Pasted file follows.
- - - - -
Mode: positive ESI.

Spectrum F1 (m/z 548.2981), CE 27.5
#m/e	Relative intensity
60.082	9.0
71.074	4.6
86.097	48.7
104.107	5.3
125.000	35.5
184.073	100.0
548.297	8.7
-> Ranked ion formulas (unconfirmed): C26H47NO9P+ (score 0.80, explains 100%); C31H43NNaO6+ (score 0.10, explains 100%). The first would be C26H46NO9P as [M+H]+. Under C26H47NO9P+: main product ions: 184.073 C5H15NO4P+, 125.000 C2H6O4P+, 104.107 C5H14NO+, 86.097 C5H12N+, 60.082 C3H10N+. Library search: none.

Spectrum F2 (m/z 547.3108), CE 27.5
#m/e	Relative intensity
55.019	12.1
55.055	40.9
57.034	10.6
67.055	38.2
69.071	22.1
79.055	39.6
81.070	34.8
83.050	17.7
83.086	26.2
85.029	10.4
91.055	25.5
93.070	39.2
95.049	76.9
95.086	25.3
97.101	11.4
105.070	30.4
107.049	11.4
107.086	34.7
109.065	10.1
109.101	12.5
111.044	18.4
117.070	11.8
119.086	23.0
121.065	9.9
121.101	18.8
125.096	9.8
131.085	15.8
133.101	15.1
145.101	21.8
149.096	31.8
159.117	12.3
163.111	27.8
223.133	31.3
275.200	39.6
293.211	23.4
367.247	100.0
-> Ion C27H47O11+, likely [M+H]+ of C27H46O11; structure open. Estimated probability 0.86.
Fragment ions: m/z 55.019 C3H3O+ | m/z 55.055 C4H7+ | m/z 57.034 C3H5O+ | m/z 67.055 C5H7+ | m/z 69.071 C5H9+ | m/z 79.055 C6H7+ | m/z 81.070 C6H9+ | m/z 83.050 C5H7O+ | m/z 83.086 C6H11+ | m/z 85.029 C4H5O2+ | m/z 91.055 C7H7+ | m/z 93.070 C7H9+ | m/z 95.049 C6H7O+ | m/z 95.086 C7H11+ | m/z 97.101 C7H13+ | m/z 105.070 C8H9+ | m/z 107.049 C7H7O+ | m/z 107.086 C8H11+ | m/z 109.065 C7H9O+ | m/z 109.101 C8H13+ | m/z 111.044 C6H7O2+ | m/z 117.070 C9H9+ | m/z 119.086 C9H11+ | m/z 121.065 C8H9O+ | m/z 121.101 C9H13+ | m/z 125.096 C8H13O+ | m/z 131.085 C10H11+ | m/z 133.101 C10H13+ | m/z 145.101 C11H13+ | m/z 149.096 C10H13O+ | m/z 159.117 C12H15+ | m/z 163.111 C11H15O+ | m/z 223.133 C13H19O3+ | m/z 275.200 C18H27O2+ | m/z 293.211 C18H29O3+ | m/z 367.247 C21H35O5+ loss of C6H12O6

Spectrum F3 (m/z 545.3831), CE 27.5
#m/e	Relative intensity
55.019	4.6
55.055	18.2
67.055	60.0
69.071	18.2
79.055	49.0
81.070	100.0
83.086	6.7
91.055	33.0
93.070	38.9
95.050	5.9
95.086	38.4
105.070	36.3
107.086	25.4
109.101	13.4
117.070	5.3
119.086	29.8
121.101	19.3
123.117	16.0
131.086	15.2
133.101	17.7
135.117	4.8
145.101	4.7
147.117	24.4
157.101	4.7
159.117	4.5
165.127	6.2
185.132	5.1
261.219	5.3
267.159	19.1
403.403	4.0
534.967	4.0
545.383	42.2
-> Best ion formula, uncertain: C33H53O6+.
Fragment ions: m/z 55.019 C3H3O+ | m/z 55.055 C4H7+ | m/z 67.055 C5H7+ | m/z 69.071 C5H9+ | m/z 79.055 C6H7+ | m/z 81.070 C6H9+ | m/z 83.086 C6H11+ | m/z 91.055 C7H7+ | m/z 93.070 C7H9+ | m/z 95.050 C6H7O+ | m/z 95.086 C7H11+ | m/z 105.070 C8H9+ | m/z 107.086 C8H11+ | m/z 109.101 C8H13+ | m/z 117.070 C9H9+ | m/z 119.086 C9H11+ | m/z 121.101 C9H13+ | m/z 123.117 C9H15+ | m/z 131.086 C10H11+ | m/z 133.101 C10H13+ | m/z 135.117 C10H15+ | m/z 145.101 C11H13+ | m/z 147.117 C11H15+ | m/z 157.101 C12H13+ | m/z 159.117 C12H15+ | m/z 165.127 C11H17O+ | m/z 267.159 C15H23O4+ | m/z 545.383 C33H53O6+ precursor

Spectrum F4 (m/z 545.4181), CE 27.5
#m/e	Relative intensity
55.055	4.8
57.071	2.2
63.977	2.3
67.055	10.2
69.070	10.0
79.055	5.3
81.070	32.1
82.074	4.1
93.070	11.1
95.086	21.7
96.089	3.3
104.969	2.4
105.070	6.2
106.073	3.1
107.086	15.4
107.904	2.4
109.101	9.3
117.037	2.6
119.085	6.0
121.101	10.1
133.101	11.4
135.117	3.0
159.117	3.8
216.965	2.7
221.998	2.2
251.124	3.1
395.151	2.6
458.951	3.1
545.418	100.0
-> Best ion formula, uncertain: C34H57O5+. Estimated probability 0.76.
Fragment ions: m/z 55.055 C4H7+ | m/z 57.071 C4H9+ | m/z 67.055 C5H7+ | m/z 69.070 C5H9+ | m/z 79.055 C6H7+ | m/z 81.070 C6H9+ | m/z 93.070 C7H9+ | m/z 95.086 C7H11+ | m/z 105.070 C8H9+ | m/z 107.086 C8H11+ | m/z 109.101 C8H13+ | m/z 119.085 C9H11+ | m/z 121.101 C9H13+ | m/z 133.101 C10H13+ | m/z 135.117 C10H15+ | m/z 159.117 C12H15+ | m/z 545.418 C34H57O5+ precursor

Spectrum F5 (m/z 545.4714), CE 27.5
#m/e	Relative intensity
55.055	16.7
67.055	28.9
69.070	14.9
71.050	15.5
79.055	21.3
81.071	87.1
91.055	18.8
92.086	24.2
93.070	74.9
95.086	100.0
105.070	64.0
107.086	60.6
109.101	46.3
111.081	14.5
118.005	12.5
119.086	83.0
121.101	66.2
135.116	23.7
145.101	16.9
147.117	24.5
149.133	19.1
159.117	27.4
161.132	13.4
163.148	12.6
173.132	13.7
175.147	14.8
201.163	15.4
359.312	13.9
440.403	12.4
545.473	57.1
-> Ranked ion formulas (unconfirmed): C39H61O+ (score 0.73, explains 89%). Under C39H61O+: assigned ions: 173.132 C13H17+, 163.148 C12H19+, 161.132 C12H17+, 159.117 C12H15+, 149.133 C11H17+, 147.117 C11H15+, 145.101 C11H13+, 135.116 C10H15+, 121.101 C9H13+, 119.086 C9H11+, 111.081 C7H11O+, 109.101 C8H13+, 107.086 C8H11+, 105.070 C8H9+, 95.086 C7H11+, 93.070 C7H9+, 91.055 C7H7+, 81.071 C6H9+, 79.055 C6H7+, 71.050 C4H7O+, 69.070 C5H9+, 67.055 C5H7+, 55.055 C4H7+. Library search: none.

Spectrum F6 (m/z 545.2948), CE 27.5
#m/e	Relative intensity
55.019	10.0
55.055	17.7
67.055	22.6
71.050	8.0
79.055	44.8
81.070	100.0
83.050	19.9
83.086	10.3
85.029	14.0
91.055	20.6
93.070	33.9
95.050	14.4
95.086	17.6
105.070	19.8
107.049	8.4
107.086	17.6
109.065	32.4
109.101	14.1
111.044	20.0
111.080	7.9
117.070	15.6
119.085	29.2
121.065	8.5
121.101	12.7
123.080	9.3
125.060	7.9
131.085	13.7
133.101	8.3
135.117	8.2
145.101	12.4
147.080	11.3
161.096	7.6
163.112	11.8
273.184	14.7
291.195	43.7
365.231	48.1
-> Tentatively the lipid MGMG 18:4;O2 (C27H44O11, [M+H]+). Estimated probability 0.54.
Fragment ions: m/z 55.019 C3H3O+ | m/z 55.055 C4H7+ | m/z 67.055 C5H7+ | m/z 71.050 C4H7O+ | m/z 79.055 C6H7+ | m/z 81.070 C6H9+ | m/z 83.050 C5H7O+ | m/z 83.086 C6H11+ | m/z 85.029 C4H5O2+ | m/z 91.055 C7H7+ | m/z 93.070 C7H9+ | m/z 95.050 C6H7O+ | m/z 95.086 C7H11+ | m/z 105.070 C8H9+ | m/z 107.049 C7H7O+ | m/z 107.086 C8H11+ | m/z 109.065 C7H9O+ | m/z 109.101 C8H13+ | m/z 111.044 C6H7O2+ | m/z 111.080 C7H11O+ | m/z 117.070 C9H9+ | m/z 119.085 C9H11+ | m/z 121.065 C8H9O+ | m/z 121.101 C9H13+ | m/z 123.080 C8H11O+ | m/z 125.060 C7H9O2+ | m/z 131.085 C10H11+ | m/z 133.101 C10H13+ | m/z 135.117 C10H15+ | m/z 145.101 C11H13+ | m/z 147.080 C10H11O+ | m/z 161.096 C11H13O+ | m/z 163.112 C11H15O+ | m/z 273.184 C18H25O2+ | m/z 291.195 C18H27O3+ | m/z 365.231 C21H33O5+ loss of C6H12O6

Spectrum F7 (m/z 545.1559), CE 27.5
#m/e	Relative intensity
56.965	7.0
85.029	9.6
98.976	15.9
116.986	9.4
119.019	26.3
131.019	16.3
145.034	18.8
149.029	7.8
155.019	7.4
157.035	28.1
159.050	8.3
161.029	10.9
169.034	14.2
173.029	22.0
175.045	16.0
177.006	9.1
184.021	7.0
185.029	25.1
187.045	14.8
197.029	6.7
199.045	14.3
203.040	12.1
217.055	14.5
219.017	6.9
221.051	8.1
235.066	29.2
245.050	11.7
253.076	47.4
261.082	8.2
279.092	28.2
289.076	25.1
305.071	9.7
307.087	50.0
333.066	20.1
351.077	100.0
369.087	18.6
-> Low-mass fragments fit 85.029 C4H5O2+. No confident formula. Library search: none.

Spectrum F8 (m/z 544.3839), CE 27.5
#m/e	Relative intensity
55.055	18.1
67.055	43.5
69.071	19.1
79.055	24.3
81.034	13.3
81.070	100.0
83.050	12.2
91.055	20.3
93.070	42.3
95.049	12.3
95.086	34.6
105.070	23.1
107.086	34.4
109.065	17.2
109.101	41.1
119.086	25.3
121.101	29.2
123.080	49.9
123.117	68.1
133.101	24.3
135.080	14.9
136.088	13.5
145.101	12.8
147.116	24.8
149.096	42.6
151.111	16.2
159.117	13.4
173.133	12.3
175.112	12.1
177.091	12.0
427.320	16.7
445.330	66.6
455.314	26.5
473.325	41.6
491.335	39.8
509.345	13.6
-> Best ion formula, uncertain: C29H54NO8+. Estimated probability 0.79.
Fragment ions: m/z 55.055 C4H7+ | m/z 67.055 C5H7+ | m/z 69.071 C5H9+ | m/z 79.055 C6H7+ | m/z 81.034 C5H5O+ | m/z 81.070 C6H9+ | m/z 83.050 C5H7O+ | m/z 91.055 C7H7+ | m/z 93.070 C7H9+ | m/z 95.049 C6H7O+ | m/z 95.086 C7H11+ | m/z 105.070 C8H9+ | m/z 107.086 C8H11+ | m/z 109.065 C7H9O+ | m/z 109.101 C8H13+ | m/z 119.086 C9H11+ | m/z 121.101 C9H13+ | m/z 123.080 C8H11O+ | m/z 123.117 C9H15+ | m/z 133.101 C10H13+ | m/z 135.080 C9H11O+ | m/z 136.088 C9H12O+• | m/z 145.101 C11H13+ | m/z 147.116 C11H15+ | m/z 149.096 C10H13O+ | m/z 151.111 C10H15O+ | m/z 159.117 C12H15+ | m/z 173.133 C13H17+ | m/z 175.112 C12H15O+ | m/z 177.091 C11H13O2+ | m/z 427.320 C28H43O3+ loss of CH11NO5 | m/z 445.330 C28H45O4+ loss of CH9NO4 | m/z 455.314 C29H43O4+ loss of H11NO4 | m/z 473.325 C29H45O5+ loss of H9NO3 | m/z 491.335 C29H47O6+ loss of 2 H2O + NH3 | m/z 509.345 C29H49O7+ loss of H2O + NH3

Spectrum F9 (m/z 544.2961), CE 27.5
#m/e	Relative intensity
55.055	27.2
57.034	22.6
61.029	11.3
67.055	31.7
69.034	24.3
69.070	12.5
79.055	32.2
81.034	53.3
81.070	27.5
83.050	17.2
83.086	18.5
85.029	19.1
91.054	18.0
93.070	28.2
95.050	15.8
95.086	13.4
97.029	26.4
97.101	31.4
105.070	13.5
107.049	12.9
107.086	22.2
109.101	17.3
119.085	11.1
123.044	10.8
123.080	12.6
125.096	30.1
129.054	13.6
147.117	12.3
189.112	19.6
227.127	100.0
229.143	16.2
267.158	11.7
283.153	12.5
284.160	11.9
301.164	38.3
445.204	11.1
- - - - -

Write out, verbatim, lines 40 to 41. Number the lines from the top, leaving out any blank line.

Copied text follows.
131.085	15.8
133.101	15.1